Delhi Hospital Chief breaks down, says 'only 2 hours of oxygen left'
Kolkata, India: In yet another grim reminder of India's coronavirus condition, the chief of a private hospital in New Delhi broke down on-camera, saying only two hours of oxygen supply is left in his hospital.
Representing the crisis of the majority of Indian hospitals running out of vital life-saving gas amid an unprecedented influx of cases, Dr. Sunil Saggar, the CEO of Shanti Mukand Hospital, told ANI that his hospital had only two hours of oxygen supply left.
India's underfunded healthcare industry is being crippled under the feet of a monstrous outburst of the novel coronavirus that originated in Wuhan earlier last year.
International media reports are filled with India in the center of the global pandemic reportage Thursday, as national caseload break records.
Major cities in the nation are battling a chronic shortage of oxygen as hospitals struggle to admit critical patients.
"We are hardly left with any oxygen. We have requested doctors to discharge patients, whoever can be discharged. It (oxygen) may last for two hours or something," Sunil Saggar, the CEO of Shanti Mukand Hospital, told ANI.
#WATCH | Sunil Saggar, CEO, Shanti Mukand Hospital, Delhi breaks down as he speaks about Oxygen crisis at hospital. Says "...We're hardly left with any oxygen. We've requested doctors to discharge patients, whoever can be discharged...It (Oxygen) may last for 2 hrs or something." pic.twitter.com/U7IDvW4tMG— ANI (@ANI) April 22, 2021
The doctor said over 100 patients in his hospital were on oxygen with 12 patients on a ventilator.
His voice trembled while speaking on camera as he said: "Whatever volume of the oxygen we were giving, we have tweaked it so that it can last more...It will be very unfortunate, deplorable condition...we as doctors are supposed to give life (sic)," he further said from behind the face mask, apparently trying to hold back tears.
On Thursday, India set a global record with nearly 315,000 new Covid infections, as hospitals in New Delhi issued urgent warnings that patients could die if fresh oxygen supplies were not available.
On a per-capita basis, however, the number of deaths and cases in India is significantly lower than in many other nations.
Depressing scenes surfaced from Delhi, Mumbai, Gujrat, Karnataka, and other locations of India as people stumbled upon each other in hospital corridors, struggling to get admission.
Hundreds of COVID-19 patients have died from lack of hospital admission or awaiting any forms of treatment.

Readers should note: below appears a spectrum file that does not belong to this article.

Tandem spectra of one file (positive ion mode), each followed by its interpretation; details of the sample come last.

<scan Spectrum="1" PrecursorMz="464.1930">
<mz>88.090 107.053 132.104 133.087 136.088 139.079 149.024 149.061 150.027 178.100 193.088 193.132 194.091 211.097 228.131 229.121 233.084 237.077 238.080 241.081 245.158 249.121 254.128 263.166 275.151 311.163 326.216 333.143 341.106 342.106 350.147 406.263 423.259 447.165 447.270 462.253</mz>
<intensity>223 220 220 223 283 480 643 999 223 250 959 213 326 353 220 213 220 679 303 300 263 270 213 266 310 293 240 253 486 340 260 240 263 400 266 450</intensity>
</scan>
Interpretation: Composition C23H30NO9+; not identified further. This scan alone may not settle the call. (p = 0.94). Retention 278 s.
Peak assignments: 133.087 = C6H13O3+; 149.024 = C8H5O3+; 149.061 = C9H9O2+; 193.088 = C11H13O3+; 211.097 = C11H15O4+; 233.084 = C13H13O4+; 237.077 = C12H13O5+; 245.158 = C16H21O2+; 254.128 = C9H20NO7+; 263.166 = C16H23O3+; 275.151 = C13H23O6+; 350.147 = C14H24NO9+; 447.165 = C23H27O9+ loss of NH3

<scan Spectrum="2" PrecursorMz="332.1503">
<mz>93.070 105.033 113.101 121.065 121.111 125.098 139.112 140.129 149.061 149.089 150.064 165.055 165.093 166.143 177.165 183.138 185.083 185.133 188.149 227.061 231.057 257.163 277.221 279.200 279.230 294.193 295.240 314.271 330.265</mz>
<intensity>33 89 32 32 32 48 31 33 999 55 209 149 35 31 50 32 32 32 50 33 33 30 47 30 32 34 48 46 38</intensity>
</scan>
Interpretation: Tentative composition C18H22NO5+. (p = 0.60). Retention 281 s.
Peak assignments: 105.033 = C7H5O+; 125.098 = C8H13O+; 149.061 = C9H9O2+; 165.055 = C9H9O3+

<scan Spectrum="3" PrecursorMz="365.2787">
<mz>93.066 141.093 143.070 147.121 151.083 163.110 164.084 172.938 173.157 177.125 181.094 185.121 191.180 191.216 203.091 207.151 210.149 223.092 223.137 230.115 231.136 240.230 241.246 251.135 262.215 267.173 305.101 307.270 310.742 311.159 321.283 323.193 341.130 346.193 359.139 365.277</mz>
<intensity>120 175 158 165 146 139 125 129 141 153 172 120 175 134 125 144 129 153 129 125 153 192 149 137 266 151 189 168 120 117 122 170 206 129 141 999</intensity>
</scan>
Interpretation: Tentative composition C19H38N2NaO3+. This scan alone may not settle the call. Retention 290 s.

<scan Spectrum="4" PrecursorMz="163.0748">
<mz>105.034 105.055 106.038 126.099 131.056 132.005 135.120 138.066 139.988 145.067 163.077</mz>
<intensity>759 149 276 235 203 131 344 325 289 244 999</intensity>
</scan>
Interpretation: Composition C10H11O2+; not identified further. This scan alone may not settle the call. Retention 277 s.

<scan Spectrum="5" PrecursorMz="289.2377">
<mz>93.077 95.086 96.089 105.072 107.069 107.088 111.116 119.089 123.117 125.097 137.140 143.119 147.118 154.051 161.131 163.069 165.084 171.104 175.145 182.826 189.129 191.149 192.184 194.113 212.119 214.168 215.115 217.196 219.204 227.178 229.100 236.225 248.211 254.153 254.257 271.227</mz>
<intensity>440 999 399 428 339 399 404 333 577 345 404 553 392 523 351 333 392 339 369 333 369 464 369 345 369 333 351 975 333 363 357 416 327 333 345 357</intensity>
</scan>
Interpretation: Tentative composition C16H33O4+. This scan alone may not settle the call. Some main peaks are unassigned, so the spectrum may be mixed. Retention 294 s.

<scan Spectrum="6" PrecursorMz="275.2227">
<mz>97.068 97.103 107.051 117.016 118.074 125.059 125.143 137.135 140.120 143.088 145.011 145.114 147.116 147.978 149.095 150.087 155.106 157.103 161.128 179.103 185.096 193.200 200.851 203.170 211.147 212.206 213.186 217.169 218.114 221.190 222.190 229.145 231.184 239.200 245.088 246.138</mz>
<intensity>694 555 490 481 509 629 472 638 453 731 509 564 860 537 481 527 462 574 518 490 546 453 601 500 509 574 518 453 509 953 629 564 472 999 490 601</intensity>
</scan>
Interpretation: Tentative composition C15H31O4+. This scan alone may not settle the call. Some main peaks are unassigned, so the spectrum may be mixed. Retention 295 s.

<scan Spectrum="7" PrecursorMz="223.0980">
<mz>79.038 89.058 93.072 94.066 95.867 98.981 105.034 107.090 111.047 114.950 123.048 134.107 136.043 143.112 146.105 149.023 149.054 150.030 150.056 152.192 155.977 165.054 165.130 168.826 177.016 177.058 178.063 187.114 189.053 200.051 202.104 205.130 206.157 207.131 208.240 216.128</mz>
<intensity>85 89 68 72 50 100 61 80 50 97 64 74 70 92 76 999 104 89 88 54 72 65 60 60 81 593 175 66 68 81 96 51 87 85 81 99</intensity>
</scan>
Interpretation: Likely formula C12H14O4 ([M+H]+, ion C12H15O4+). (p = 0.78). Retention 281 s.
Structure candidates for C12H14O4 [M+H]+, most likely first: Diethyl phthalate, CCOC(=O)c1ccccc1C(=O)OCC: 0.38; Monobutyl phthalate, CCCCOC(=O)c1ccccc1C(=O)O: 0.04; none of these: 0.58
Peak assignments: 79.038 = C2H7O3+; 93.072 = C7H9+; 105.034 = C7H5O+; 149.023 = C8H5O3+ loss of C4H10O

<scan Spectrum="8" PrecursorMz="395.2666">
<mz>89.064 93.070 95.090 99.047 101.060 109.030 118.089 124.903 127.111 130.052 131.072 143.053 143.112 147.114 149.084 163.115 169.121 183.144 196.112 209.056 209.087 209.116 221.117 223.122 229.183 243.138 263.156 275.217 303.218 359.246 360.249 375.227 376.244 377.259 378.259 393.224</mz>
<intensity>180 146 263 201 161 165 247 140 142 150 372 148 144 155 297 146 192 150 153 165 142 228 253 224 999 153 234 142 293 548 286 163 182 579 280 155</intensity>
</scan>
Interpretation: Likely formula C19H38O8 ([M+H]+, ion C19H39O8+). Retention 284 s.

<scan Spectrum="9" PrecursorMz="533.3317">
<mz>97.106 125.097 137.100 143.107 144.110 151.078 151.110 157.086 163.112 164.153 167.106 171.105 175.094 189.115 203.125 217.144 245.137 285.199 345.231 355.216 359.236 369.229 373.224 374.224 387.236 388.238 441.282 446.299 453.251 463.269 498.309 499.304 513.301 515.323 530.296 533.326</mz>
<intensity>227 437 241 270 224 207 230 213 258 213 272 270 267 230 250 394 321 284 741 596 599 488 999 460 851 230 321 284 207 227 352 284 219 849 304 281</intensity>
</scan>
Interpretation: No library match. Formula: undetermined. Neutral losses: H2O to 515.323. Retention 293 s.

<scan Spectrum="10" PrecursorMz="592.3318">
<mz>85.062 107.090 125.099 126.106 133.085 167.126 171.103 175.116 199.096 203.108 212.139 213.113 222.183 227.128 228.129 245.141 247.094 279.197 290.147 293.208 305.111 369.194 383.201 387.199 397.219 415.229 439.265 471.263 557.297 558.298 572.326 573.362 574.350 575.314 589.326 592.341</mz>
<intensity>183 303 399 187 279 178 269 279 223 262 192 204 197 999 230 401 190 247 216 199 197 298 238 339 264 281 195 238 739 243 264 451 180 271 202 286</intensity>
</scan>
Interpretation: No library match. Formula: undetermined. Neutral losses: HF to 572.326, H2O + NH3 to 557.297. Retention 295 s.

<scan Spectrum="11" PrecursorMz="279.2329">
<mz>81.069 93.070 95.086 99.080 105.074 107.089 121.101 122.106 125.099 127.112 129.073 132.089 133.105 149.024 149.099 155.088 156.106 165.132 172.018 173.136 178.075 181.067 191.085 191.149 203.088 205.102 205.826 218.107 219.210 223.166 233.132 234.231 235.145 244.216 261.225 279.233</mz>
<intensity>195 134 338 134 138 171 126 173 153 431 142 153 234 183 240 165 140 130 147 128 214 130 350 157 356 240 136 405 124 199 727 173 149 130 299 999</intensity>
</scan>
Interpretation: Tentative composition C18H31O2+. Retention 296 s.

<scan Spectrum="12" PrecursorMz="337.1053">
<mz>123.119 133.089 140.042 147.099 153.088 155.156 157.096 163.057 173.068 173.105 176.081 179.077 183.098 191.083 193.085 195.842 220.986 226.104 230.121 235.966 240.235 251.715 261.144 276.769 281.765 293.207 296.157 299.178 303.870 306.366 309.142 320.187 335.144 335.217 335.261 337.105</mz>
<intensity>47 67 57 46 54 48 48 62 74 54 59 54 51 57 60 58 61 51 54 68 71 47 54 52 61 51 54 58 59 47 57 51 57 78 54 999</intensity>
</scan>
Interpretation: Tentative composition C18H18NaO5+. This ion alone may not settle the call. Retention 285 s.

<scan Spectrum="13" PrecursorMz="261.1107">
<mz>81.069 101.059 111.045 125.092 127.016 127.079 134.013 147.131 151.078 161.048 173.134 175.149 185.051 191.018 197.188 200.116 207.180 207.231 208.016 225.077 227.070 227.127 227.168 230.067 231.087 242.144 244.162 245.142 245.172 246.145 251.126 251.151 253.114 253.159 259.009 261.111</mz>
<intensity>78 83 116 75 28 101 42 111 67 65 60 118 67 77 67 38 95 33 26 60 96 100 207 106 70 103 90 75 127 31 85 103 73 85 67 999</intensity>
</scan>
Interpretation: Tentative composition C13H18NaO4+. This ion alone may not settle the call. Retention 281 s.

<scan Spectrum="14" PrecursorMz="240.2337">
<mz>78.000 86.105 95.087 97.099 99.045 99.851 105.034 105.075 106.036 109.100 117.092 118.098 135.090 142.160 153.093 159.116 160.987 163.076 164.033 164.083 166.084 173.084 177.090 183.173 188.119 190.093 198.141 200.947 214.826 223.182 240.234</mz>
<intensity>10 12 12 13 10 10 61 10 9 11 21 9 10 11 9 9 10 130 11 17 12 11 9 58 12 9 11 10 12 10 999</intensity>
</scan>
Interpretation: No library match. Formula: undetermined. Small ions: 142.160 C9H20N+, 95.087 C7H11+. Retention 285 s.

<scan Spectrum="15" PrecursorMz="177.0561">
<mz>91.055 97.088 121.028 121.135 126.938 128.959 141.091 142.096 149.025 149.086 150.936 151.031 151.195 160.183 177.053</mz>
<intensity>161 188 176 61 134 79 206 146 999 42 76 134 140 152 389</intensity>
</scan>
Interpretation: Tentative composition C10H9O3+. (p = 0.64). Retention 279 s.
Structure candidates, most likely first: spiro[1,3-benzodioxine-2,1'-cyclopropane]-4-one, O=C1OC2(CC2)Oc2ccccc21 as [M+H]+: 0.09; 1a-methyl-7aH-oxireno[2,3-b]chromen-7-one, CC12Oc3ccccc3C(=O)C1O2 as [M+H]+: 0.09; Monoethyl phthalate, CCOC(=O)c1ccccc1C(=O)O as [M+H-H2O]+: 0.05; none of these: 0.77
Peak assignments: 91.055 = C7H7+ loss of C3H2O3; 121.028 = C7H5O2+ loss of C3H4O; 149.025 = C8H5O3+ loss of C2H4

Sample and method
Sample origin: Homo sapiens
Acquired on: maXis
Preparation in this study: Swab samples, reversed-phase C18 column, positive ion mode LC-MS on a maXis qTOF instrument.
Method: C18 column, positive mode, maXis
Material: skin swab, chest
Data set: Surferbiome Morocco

Cries and wails from the family members of the ailing reflect the unprecedented crisis unfolding in India, after momentarily recording a drop in cases and deaths earlier this year.
The central government, on Wednesday, increased Delhi's oxygen quota from 378 metric tonnes to 480 metric tonnes on Wednesday. According to existing figures, the national capital needs 700 metric tonnes of oxygen per day.
Across hospitals in India, families are struggling to save their loved ones due to an acute lack of oxygen supply as the country is ravaged by a deadly second wave of Covid-19https://t.co/GVoaD9hgBq pic.twitter.com/pn2DegVPM3— BBC News (World) (@BBCWorld) April 22, 2021
Despite the fact that some of the city's top hospitals received fresh oxygen stock overnight, some hospitals alleged that they received no assistance, prompting them to file a complaint with the Delhi High Court.
Last night, the Dehli High Court chastised the Centre over the crisis, questioning why it was not waking up to reality.
You beg, borrow, steal, or do whatever it takes, but you must do it (provide oxygen). We can't see people die because they're dying, The Centre was told by the High Court bench.
A key question is whether a new variant with potentially worrying mutations -- B.1.617 -- is behind what is currently the world's fastest-growing outbreak, which added more than 300,000 fresh infections Thursday.
The B.1.617 variant has already appeared elsewhere, including in the United States, Australia, Israel, and Singapore. Concern about it has led some countries, including the UK, to slap travel restrictions on India.
COVER IMAGE COURTESY OF KANISHK DUTT VIA TWITTER